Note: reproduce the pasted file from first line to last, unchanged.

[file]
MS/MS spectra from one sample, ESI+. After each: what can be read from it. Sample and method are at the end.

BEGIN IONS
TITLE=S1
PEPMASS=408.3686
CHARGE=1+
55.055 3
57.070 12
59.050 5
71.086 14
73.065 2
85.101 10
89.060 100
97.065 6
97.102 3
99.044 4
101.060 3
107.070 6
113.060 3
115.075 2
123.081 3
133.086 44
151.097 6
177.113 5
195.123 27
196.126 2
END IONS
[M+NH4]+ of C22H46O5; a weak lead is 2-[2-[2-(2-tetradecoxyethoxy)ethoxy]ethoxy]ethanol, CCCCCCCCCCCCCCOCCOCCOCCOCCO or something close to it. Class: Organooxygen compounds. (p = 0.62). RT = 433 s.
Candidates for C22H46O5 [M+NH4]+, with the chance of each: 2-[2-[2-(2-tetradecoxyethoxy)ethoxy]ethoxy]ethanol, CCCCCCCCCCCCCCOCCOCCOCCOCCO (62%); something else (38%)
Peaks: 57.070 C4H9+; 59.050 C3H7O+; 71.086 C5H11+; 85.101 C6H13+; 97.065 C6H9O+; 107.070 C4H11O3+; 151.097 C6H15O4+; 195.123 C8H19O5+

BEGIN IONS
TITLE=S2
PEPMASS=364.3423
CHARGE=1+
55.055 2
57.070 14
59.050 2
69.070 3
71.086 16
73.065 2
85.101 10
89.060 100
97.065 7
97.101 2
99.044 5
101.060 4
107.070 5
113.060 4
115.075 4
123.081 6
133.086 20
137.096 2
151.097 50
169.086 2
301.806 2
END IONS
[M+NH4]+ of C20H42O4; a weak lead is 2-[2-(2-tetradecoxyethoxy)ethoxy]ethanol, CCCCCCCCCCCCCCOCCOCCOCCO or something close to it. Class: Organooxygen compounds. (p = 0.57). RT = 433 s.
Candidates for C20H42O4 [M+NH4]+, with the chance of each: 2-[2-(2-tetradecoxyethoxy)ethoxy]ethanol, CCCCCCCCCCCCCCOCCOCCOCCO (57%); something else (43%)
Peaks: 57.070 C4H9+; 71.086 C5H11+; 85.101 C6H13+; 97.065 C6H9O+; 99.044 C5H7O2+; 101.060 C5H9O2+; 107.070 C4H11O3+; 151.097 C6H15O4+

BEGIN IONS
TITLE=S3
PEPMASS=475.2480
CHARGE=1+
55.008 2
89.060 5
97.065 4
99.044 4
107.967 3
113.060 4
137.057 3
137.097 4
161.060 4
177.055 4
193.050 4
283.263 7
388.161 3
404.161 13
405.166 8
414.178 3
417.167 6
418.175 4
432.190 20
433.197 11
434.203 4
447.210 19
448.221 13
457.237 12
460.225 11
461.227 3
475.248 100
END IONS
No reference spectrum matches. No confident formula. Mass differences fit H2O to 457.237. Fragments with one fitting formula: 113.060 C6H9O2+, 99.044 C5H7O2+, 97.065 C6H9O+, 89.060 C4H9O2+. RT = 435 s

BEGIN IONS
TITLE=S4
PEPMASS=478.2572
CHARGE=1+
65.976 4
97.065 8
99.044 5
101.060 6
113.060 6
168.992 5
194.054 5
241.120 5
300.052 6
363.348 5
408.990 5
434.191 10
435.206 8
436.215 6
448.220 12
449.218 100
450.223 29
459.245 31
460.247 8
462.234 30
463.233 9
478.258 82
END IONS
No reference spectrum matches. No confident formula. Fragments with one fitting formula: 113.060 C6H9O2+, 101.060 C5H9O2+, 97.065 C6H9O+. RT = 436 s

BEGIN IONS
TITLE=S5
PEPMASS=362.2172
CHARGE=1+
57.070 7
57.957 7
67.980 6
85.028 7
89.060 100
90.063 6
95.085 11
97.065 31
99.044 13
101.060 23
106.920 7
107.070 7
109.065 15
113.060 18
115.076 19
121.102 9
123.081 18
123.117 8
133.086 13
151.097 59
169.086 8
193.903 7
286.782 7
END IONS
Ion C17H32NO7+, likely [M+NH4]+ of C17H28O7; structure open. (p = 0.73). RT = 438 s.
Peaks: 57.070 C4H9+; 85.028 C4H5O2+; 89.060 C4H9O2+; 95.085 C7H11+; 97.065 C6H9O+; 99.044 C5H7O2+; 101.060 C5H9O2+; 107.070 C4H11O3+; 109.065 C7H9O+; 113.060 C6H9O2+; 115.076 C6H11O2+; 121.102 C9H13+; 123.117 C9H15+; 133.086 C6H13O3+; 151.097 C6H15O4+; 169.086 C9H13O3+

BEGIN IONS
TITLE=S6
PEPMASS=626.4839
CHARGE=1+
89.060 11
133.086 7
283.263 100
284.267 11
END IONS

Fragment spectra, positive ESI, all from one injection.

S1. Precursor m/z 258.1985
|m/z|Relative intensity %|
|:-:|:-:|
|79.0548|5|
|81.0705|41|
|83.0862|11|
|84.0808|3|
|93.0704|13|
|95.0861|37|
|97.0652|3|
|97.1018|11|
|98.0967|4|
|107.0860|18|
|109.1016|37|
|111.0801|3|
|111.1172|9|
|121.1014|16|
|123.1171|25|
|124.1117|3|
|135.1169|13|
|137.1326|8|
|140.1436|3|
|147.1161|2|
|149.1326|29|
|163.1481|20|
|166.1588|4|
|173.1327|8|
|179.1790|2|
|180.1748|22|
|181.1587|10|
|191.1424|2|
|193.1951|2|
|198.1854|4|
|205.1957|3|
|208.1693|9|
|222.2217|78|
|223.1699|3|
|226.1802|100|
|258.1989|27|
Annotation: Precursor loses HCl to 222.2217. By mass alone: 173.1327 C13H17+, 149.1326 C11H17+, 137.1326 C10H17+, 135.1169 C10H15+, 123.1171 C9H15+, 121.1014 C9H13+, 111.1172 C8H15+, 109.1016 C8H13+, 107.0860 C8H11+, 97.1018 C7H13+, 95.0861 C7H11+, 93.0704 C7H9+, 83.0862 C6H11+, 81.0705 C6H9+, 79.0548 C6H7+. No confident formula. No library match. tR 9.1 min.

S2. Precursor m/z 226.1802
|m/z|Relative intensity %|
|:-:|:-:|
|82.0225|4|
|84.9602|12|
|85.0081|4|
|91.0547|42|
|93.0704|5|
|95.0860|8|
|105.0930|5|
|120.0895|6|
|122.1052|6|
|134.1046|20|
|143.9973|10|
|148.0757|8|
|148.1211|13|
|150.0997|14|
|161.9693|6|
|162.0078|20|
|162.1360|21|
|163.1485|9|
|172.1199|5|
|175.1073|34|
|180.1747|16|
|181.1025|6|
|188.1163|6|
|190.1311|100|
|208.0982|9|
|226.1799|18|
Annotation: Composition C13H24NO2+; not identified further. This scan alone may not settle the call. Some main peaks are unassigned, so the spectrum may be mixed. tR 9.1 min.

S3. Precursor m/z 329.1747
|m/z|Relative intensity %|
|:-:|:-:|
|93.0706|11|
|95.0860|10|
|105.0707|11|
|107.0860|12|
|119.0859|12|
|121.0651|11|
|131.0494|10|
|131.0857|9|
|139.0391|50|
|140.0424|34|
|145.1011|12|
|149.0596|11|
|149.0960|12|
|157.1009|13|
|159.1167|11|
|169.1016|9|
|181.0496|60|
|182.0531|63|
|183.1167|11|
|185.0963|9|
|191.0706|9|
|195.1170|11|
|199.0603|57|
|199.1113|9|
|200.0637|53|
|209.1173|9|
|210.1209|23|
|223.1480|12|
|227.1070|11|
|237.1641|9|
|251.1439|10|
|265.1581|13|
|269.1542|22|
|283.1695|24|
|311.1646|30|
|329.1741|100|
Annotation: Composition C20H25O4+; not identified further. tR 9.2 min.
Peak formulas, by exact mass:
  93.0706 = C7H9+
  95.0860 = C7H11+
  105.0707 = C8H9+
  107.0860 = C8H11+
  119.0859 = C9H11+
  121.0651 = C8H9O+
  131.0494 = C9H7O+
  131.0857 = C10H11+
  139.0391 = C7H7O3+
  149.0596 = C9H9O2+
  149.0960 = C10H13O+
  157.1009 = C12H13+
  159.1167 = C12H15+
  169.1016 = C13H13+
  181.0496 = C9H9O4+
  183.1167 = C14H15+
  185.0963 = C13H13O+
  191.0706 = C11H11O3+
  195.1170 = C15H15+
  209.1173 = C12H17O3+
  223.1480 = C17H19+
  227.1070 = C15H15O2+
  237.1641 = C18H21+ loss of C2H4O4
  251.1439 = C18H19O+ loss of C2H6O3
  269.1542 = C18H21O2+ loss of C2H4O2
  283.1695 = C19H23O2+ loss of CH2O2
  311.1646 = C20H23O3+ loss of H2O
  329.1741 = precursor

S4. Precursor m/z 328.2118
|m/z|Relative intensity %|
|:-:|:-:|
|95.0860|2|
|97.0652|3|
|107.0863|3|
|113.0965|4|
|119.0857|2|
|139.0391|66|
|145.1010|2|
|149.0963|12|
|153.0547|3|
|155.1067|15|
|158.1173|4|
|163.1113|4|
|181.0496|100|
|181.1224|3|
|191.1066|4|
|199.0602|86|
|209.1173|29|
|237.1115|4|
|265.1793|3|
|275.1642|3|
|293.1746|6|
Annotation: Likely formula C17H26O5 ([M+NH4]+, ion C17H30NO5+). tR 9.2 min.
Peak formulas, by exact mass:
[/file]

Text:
MS/MS spectra from one sample, ESI+. After each: what can be read from it. Sample and method are at the end.

BEGIN IONS
TITLE=S1
PEPMASS=408.3686
CHARGE=1+
55.055 3
57.070 12
59.050 5
71.086 14
73.065 2
85.101 10
89.060 100
97.065 6
97.102 3
99.044 4
101.060 3
107.070 6
113.060 3
115.075 2
123.081 3
133.086 44
151.097 6
177.113 5
195.123 27
196.126 2
END IONS
[M+NH4]+ of C22H46O5; a weak lead is 2-[2-[2-(2-tetradecoxyethoxy)ethoxy]ethoxy]ethanol, CCCCCCCCCCCCCCOCCOCCOCCOCCO or something close to it. Class: Organooxygen compounds. (p = 0.62). RT = 433 s.
Candidates for C22H46O5 [M+NH4]+, with the chance of each: 2-[2-[2-(2-tetradecoxyethoxy)ethoxy]ethoxy]ethanol, CCCCCCCCCCCCCCOCCOCCOCCOCCO (62%); something else (38%)
Peaks: 57.070 C4H9+; 59.050 C3H7O+; 71.086 C5H11+; 85.101 C6H13+; 97.065 C6H9O+; 107.070 C4H11O3+; 151.097 C6H15O4+; 195.123 C8H19O5+

BEGIN IONS
TITLE=S2
PEPMASS=364.3423
CHARGE=1+
55.055 2
57.070 14
59.050 2
69.070 3
71.086 16
73.065 2
85.101 10
89.060 100
97.065 7
97.101 2
99.044 5
101.060 4
107.070 5
113.060 4
115.075 4
123.081 6
133.086 20
137.096 2
151.097 50
169.086 2
301.806 2
END IONS
[M+NH4]+ of C20H42O4; a weak lead is 2-[2-(2-tetradecoxyethoxy)ethoxy]ethanol, CCCCCCCCCCCCCCOCCOCCOCCO or something close to it. Class: Organooxygen compounds. (p = 0.57). RT = 433 s.
Candidates for C20H42O4 [M+NH4]+, with the chance of each: 2-[2-(2-tetradecoxyethoxy)ethoxy]ethanol, CCCCCCCCCCCCCCOCCOCCOCCO (57%); something else (43%)
Peaks: 57.070 C4H9+; 71.086 C5H11+; 85.101 C6H13+; 97.065 C6H9O+; 99.044 C5H7O2+; 101.060 C5H9O2+; 107.070 C4H11O3+; 151.097 C6H15O4+

BEGIN IONS
TITLE=S3
PEPMASS=475.2480
CHARGE=1+
55.008 2
89.060 5
97.065 4
99.044 4
107.967 3
113.060 4
137.057 3
137.097 4
161.060 4
177.055 4
193.050 4
283.263 7
388.161 3
404.161 13
405.166 8
414.178 3
417.167 6
418.175 4
432.190 20
433.197 11
434.203 4
447.210 19
448.221 13
457.237 12
460.225 11
461.227 3
475.248 100
END IONS
No reference spectrum matches. No confident formula. Mass differences fit H2O to 457.237. Fragments with one fitting formula: 113.060 C6H9O2+, 99.044 C5H7O2+, 97.065 C6H9O+, 89.060 C4H9O2+. RT = 435 s

BEGIN IONS
TITLE=S4
PEPMASS=478.2572
CHARGE=1+
65.976 4
97.065 8
99.044 5
101.060 6
113.060 6
168.992 5
194.054 5
241.120 5
300.052 6
363.348 5
408.990 5
434.191 10
435.206 8
436.215 6
448.220 12
449.218 100
450.223 29
459.245 31
460.247 8
462.234 30
463.233 9
478.258 82
END IONS
No reference spectrum matches. No confident formula. Fragments with one fitting formula: 113.060 C6H9O2+, 101.060 C5H9O2+, 97.065 C6H9O+. RT = 436 s

BEGIN IONS
TITLE=S5
PEPMASS=362.2172
CHARGE=1+
57.070 7
57.957 7
67.980 6
85.028 7
89.060 100
90.063 6
95.085 11
97.065 31
99.044 13
101.060 23
106.920 7
107.070 7
109.065 15
113.060 18
115.076 19
121.102 9
123.081 18
123.117 8
133.086 13
151.097 59
169.086 8
193.903 7
286.782 7
END IONS
Ion C17H32NO7+, likely [M+NH4]+ of C17H28O7; structure open. (p = 0.73). RT = 438 s.
Peaks: 57.070 C4H9+; 85.028 C4H5O2+; 89.060 C4H9O2+; 95.085 C7H11+; 97.065 C6H9O+; 99.044 C5H7O2+; 101.060 C5H9O2+; 107.070 C4H11O3+; 109.065 C7H9O+; 113.060 C6H9O2+; 115.076 C6H11O2+; 121.102 C9H13+; 123.117 C9H15+; 133.086 C6H13O3+; 151.097 C6H15O4+; 169.086 C9H13O3+

BEGIN IONS
TITLE=S6
PEPMASS=626.4839
CHARGE=1+
89.060 11
133.086 7
283.263 100
284.267 11
END IONS

Fragment spectra, positive ESI, all from one injection.

S1. Precursor m/z 258.1985
|m/z|Relative intensity %|
|:-:|:-:|
|79.0548|5|
|81.0705|41|
|83.0862|11|
|84.0808|3|
|93.0704|13|
|95.0861|37|
|97.0652|3|
|97.1018|11|
|98.0967|4|
|107.0860|18|
|109.1016|37|
|111.0801|3|
|111.1172|9|
|121.1014|16|
|123.1171|25|
|124.1117|3|
|135.1169|13|
|137.1326|8|
|140.1436|3|
|147.1161|2|
|149.1326|29|
|163.1481|20|
|166.1588|4|
|173.1327|8|
|179.1790|2|
|180.1748|22|
|181.1587|10|
|191.1424|2|
|193.1951|2|
|198.1854|4|
|205.1957|3|
|208.1693|9|
|222.2217|78|
|223.1699|3|
|226.1802|100|
|258.1989|27|
Annotation: Precursor loses HCl to 222.2217. By mass alone: 173.1327 C13H17+, 149.1326 C11H17+, 137.1326 C10H17+, 135.1169 C10H15+, 123.1171 C9H15+, 121.1014 C9H13+, 111.1172 C8H15+, 109.1016 C8H13+, 107.0860 C8H11+, 97.1018 C7H13+, 95.0861 C7H11+, 93.0704 C7H9+, 83.0862 C6H11+, 81.0705 C6H9+, 79.0548 C6H7+. No confident formula. No library match. tR 9.1 min.

S2. Precursor m/z 226.1802
|m/z|Relative intensity %|
|:-:|:-:|
|82.0225|4|
|84.9602|12|
|85.0081|4|
|91.0547|42|
|93.0704|5|
|95.0860|8|
|105.0930|5|
|120.0895|6|
|122.1052|6|
|134.1046|20|
|143.9973|10|
|148.0757|8|
|148.1211|13|
|150.0997|14|
|161.9693|6|
|162.0078|20|
|162.1360|21|
|163.1485|9|
|172.1199|5|
|175.1073|34|
|180.1747|16|
|181.1025|6|
|188.1163|6|
|190.1311|100|
|208.0982|9|
|226.1799|18|
Annotation: Composition C13H24NO2+; not identified further. This scan alone may not settle the call. Some main peaks are unassigned, so the spectrum may be mixed. tR 9.1 min.

S3. Precursor m/z 329.1747
|m/z|Relative intensity %|
|:-:|:-:|
|93.0706|11|
|95.0860|10|
|105.0707|11|
|107.0860|12|
|119.0859|12|
|121.0651|11|
|131.0494|10|
|131.0857|9|
|139.0391|50|
|140.0424|34|
|145.1011|12|
|149.0596|11|
|149.0960|12|
|157.1009|13|
|159.1167|11|
|169.1016|9|
|181.0496|60|
|182.0531|63|
|183.1167|11|
|185.0963|9|
|191.0706|9|
|195.1170|11|
|199.0603|57|
|199.1113|9|
|200.0637|53|
|209.1173|9|
|210.1209|23|
|223.1480|12|
|227.1070|11|
|237.1641|9|
|251.1439|10|
|265.1581|13|
|269.1542|22|
|283.1695|24|
|311.1646|30|
|329.1741|100|
Annotation: Composition C20H25O4+; not identified further. tR 9.2 min.
Peak formulas, by exact mass:
  93.0706 = C7H9+
  95.0860 = C7H11+
  105.0707 = C8H9+
  107.0860 = C8H11+
  119.0859 = C9H11+
  121.0651 = C8H9O+
  131.0494 = C9H7O+
  131.0857 = C10H11+
  139.0391 = C7H7O3+
  149.0596 = C9H9O2+
  149.0960 = C10H13O+
  157.1009 = C12H13+
  159.1167 = C12H15+
  169.1016 = C13H13+
  181.0496 = C9H9O4+
  183.1167 = C14H15+
  185.0963 = C13H13O+
  191.0706 = C11H11O3+
  195.1170 = C15H15+
  209.1173 = C12H17O3+
  223.1480 = C17H19+
  227.1070 = C15H15O2+
  237.1641 = C18H21+ loss of C2H4O4
  251.1439 = C18H19O+ loss of C2H6O3
  269.1542 = C18H21O2+ loss of C2H4O2
  283.1695 = C19H23O2+ loss of CH2O2
  311.1646 = C20H23O3+ loss of H2O
  329.1741 = precursor

S4. Precursor m/z 328.2118
|m/z|Relative intensity %|
|:-:|:-:|
|95.0860|2|
|97.0652|3|
|107.0863|3|
|113.0965|4|
|119.0857|2|
|139.0391|66|
|145.1010|2|
|149.0963|12|
|153.0547|3|
|155.1067|15|
|158.1173|4|
|163.1113|4|
|181.0496|100|
|181.1224|3|
|191.1066|4|
|199.0602|86|
|209.1173|29|
|237.1115|4|
|265.1793|3|
|275.1642|3|
|293.1746|6|
Annotation: Likely formula C17H26O5 ([M+NH4]+, ion C17H30NO5+). tR 9.2 min.
Peak formulas, by exact mass: